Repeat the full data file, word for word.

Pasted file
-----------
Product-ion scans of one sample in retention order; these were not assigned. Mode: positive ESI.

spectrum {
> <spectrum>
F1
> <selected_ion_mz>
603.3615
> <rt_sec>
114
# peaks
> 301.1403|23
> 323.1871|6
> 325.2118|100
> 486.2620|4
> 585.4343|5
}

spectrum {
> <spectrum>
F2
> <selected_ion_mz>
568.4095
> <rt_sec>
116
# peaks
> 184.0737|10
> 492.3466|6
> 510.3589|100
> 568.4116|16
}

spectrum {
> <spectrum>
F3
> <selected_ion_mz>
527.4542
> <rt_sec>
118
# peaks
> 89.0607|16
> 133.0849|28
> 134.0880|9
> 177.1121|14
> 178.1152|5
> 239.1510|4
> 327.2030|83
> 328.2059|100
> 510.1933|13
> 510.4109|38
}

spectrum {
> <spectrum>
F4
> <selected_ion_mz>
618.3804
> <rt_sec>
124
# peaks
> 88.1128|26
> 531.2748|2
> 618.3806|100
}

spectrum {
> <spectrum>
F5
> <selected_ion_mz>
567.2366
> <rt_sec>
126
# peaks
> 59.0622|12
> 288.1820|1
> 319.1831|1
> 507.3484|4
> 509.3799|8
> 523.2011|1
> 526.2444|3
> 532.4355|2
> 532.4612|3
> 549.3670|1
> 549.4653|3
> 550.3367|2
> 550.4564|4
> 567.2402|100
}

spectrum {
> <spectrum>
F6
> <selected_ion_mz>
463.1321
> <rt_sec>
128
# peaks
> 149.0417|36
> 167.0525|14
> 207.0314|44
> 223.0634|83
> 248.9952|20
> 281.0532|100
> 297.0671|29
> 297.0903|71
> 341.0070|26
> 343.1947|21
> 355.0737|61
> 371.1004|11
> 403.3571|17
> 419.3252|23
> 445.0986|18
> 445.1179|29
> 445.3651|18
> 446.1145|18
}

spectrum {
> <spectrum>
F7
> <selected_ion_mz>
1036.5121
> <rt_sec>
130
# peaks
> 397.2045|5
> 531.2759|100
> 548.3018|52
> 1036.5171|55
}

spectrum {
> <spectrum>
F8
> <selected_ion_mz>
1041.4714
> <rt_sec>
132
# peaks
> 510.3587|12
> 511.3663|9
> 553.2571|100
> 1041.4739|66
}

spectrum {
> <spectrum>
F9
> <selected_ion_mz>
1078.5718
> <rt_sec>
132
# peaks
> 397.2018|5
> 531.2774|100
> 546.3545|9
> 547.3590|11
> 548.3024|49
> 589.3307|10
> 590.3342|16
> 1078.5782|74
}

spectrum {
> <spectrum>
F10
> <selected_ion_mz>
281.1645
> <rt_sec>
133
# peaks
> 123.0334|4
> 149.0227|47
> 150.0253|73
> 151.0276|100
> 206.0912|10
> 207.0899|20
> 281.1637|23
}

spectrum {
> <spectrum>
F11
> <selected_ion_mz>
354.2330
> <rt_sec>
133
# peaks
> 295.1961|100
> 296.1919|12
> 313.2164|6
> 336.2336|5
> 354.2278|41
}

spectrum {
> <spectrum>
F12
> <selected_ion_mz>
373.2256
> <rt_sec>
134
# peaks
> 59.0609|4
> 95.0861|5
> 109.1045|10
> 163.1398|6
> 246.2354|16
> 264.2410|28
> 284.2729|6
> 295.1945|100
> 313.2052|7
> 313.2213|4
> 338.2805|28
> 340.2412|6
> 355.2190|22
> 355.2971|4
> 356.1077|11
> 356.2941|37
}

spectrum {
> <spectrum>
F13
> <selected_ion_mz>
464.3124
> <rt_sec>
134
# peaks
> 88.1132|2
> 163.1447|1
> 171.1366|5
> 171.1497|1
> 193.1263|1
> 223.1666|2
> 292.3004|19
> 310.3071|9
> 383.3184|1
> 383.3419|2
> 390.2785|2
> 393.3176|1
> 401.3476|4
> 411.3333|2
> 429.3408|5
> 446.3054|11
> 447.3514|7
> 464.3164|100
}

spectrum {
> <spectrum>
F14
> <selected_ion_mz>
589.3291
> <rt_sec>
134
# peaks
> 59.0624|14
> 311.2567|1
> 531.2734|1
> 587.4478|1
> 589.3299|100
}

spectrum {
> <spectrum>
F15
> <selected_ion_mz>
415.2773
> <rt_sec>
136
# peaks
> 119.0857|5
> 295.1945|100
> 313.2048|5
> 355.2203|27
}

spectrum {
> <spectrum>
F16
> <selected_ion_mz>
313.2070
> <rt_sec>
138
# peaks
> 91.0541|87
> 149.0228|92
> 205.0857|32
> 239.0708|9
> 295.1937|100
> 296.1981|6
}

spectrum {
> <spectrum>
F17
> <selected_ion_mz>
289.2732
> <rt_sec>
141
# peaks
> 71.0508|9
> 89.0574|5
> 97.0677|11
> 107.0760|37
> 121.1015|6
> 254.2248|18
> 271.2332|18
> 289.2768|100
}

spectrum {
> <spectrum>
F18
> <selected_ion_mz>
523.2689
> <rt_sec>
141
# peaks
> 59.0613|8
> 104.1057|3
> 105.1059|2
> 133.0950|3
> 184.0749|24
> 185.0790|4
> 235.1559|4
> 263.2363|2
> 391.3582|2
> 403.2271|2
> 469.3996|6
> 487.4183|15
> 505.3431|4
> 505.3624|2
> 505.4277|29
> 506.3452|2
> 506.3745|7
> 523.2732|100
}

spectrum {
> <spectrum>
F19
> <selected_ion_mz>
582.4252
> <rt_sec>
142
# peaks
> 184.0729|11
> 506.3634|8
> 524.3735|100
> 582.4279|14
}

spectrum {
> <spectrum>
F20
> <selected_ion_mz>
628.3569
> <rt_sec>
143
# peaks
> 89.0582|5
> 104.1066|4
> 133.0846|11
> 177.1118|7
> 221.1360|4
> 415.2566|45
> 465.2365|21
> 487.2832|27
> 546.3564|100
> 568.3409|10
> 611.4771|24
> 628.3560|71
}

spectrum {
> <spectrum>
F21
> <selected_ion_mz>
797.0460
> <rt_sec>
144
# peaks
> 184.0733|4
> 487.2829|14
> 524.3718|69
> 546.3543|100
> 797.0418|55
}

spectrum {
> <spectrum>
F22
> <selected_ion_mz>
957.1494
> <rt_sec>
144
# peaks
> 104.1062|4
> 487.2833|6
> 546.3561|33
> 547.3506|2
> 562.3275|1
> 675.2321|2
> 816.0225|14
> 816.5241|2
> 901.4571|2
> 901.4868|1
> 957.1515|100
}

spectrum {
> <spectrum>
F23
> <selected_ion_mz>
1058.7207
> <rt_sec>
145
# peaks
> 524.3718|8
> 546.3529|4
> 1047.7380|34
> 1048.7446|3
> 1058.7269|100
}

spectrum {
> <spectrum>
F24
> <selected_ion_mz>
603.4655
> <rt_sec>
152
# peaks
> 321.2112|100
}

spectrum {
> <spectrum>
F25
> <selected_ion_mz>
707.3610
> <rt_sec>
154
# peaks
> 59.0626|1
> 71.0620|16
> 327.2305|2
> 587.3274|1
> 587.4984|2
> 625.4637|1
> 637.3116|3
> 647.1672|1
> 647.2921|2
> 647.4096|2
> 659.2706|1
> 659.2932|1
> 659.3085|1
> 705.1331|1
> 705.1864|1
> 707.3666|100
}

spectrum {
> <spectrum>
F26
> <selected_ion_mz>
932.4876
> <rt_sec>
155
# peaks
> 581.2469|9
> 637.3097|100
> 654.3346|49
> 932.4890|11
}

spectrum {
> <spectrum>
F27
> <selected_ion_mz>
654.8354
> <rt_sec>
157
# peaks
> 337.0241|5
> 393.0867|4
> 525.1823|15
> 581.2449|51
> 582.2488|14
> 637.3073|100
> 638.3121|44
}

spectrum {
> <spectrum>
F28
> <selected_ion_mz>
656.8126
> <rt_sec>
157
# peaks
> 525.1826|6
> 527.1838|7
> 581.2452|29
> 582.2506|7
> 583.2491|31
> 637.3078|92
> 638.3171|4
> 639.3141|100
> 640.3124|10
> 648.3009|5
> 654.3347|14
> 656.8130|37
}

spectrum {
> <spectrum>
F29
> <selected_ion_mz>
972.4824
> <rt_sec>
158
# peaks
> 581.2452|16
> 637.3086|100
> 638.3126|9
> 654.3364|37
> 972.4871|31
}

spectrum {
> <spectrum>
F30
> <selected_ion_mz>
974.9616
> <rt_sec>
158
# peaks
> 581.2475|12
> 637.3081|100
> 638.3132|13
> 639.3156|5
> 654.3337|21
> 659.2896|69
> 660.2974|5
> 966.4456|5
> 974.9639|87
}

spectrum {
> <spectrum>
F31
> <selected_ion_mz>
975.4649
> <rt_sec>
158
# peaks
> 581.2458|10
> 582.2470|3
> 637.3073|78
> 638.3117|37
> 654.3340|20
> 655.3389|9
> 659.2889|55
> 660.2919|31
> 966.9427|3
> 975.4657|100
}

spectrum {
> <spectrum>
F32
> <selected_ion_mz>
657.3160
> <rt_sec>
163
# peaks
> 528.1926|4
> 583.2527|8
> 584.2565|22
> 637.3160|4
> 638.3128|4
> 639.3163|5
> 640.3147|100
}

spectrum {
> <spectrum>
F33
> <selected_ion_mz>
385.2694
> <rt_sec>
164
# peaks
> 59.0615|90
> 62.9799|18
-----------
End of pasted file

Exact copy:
Product-ion scans of one sample in retention order; these were not assigned. Mode: positive ESI.

spectrum {
> <spectrum>
F1
> <selected_ion_mz>
603.3615
> <rt_sec>
114
# peaks
> 301.1403|23
> 323.1871|6
> 325.2118|100
> 486.2620|4
> 585.4343|5
}

spectrum {
> <spectrum>
F2
> <selected_ion_mz>
568.4095
> <rt_sec>
116
# peaks
> 184.0737|10
> 492.3466|6
> 510.3589|100
> 568.4116|16
}

spectrum {
> <spectrum>
F3
> <selected_ion_mz>
527.4542
> <rt_sec>
118
# peaks
> 89.0607|16
> 133.0849|28
> 134.0880|9
> 177.1121|14
> 178.1152|5
> 239.1510|4
> 327.2030|83
> 328.2059|100
> 510.1933|13
> 510.4109|38
}

spectrum {
> <spectrum>
F4
> <selected_ion_mz>
618.3804
> <rt_sec>
124
# peaks
> 88.1128|26
> 531.2748|2
> 618.3806|100
}

spectrum {
> <spectrum>
F5
> <selected_ion_mz>
567.2366
> <rt_sec>
126
# peaks
> 59.0622|12
> 288.1820|1
> 319.1831|1
> 507.3484|4
> 509.3799|8
> 523.2011|1
> 526.2444|3
> 532.4355|2
> 532.4612|3
> 549.3670|1
> 549.4653|3
> 550.3367|2
> 550.4564|4
> 567.2402|100
}

spectrum {
> <spectrum>
F6
> <selected_ion_mz>
463.1321
> <rt_sec>
128
# peaks
> 149.0417|36
> 167.0525|14
> 207.0314|44
> 223.0634|83
> 248.9952|20
> 281.0532|100
> 297.0671|29
> 297.0903|71
> 341.0070|26
> 343.1947|21
> 355.0737|61
> 371.1004|11
> 403.3571|17
> 419.3252|23
> 445.0986|18
> 445.1179|29
> 445.3651|18
> 446.1145|18
}

spectrum {
> <spectrum>
F7
> <selected_ion_mz>
1036.5121
> <rt_sec>
130
# peaks
> 397.2045|5
> 531.2759|100
> 548.3018|52
> 1036.5171|55
}

spectrum {
> <spectrum>
F8
> <selected_ion_mz>
1041.4714
> <rt_sec>
132
# peaks
> 510.3587|12
> 511.3663|9
> 553.2571|100
> 1041.4739|66
}

spectrum {
> <spectrum>
F9
> <selected_ion_mz>
1078.5718
> <rt_sec>
132
# peaks
> 397.2018|5
> 531.2774|100
> 546.3545|9
> 547.3590|11
> 548.3024|49
> 589.3307|10
> 590.3342|16
> 1078.5782|74
}

spectrum {
> <spectrum>
F10
> <selected_ion_mz>
281.1645
> <rt_sec>
133
# peaks
> 123.0334|4
> 149.0227|47
> 150.0253|73
> 151.0276|100
> 206.0912|10
> 207.0899|20
> 281.1637|23
}

spectrum {
> <spectrum>
F11
> <selected_ion_mz>
354.2330
> <rt_sec>
133
# peaks
> 295.1961|100
> 296.1919|12
> 313.2164|6
> 336.2336|5
> 354.2278|41
}

spectrum {
> <spectrum>
F12
> <selected_ion_mz>
373.2256
> <rt_sec>
134
# peaks
> 59.0609|4
> 95.0861|5
> 109.1045|10
> 163.1398|6
> 246.2354|16
> 264.2410|28
> 284.2729|6
> 295.1945|100
> 313.2052|7
> 313.2213|4
> 338.2805|28
> 340.2412|6
> 355.2190|22
> 355.2971|4
> 356.1077|11
> 356.2941|37
}

spectrum {
> <spectrum>
F13
> <selected_ion_mz>
464.3124
> <rt_sec>
134
# peaks
> 88.1132|2
> 163.1447|1
> 171.1366|5
> 171.1497|1
> 193.1263|1
> 223.1666|2
> 292.3004|19
> 310.3071|9
> 383.3184|1
> 383.3419|2
> 390.2785|2
> 393.3176|1
> 401.3476|4
> 411.3333|2
> 429.3408|5
> 446.3054|11
> 447.3514|7
> 464.3164|100
}

spectrum {
> <spectrum>
F14
> <selected_ion_mz>
589.3291
> <rt_sec>
134
# peaks
> 59.0624|14
> 311.2567|1
> 531.2734|1
> 587.4478|1
> 589.3299|100
}

spectrum {
> <spectrum>
F15
> <selected_ion_mz>
415.2773
> <rt_sec>
136
# peaks
> 119.0857|5
> 295.1945|100
> 313.2048|5
> 355.2203|27
}

spectrum {
> <spectrum>
F16
> <selected_ion_mz>
313.2070
> <rt_sec>
138
# peaks
> 91.0541|87
> 149.0228|92
> 205.0857|32
> 239.0708|9
> 295.1937|100
> 296.1981|6
}

spectrum {
> <spectrum>
F17
> <selected_ion_mz>
289.2732
> <rt_sec>
141
# peaks
> 71.0508|9
> 89.0574|5
> 97.0677|11
> 107.0760|37
> 121.1015|6
> 254.2248|18
> 271.2332|18
> 289.2768|100
}

spectrum {
> <spectrum>
F18
> <selected_ion_mz>
523.2689
> <rt_sec>
141
# peaks
> 59.0613|8
> 104.1057|3
> 105.1059|2
> 133.0950|3
> 184.0749|24
> 185.0790|4
> 235.1559|4
> 263.2363|2
> 391.3582|2
> 403.2271|2
> 469.3996|6
> 487.4183|15
> 505.3431|4
> 505.3624|2
> 505.4277|29
> 506.3452|2
> 506.3745|7
> 523.2732|100
}

spectrum {
> <spectrum>
F19
> <selected_ion_mz>
582.4252
> <rt_sec>
142
# peaks
> 184.0729|11
> 506.3634|8
> 524.3735|100
> 582.4279|14
}

spectrum {
> <spectrum>
F20
> <selected_ion_mz>
628.3569
> <rt_sec>
143
# peaks
> 89.0582|5
> 104.1066|4
> 133.0846|11
> 177.1118|7
> 221.1360|4
> 415.2566|45
> 465.2365|21
> 487.2832|27
> 546.3564|100
> 568.3409|10
> 611.4771|24
> 628.3560|71
}

spectrum {
> <spectrum>
F21
> <selected_ion_mz>
797.0460
> <rt_sec>
144
# peaks
> 184.0733|4
> 487.2829|14
> 524.3718|69
> 546.3543|100
> 797.0418|55
}

spectrum {
> <spectrum>
F22
> <selected_ion_mz>
957.1494
> <rt_sec>
144
# peaks
> 104.1062|4
> 487.2833|6
> 546.3561|33
> 547.3506|2
> 562.3275|1
> 675.2321|2
> 816.0225|14
> 816.5241|2
> 901.4571|2
> 901.4868|1
> 957.1515|100
}

spectrum {
> <spectrum>
F23
> <selected_ion_mz>
1058.7207
> <rt_sec>
145
# peaks
> 524.3718|8
> 546.3529|4
> 1047.7380|34
> 1048.7446|3
> 1058.7269|100
}

spectrum {
> <spectrum>
F24
> <selected_ion_mz>
603.4655
> <rt_sec>
152
# peaks
> 321.2112|100
}

spectrum {
> <spectrum>
F25
> <selected_ion_mz>
707.3610
> <rt_sec>
154
# peaks
> 59.0626|1
> 71.0620|16
> 327.2305|2
> 587.3274|1
> 587.4984|2
> 625.4637|1
> 637.3116|3
> 647.1672|1
> 647.2921|2
> 647.4096|2
> 659.2706|1
> 659.2932|1
> 659.3085|1
> 705.1331|1
> 705.1864|1
> 707.3666|100
}

spectrum {
> <spectrum>
F26
> <selected_ion_mz>
932.4876
> <rt_sec>
155
# peaks
> 581.2469|9
> 637.3097|100
> 654.3346|49
> 932.4890|11
}

spectrum {
> <spectrum>
F27
> <selected_ion_mz>
654.8354
> <rt_sec>
157
# peaks
> 337.0241|5
> 393.0867|4
> 525.1823|15
> 581.2449|51
> 582.2488|14
> 637.3073|100
> 638.3121|44
}

spectrum {
> <spectrum>
F28
> <selected_ion_mz>
656.8126
> <rt_sec>
157
# peaks
> 525.1826|6
> 527.1838|7
> 581.2452|29
> 582.2506|7
> 583.2491|31
> 637.3078|92
> 638.3171|4
> 639.3141|100
> 640.3124|10
> 648.3009|5
> 654.3347|14
> 656.8130|37
}

spectrum {
> <spectrum>
F29
> <selected_ion_mz>
972.4824
> <rt_sec>
158
# peaks
> 581.2452|16
> 637.3086|100
> 638.3126|9
> 654.3364|37
> 972.4871|31
}

spectrum {
> <spectrum>
F30
> <selected_ion_mz>
974.9616
> <rt_sec>
158
# peaks
> 581.2475|12
> 637.3081|100
> 638.3132|13
> 639.3156|5
> 654.3337|21
> 659.2896|69
> 660.2974|5
> 966.4456|5
> 974.9639|87
}

spectrum {
> <spectrum>
F31
> <selected_ion_mz>
975.4649
> <rt_sec>
158
# peaks
> 581.2458|10
> 582.2470|3
> 637.3073|78
> 638.3117|37
> 654.3340|20
> 655.3389|9
> 659.2889|55
> 660.2919|31
> 966.9427|3
> 975.4657|100
}

spectrum {
> <spectrum>
F32
> <selected_ion_mz>
657.3160
> <rt_sec>
163
# peaks
> 528.1926|4
> 583.2527|8
> 584.2565|22
> 637.3160|4
> 638.3128|4
> 639.3163|5
> 640.3147|100
}

spectrum {
> <spectrum>
F33
> <selected_ion_mz>
385.2694
> <rt_sec>
164
# peaks
> 59.0615|90
> 62.9799|18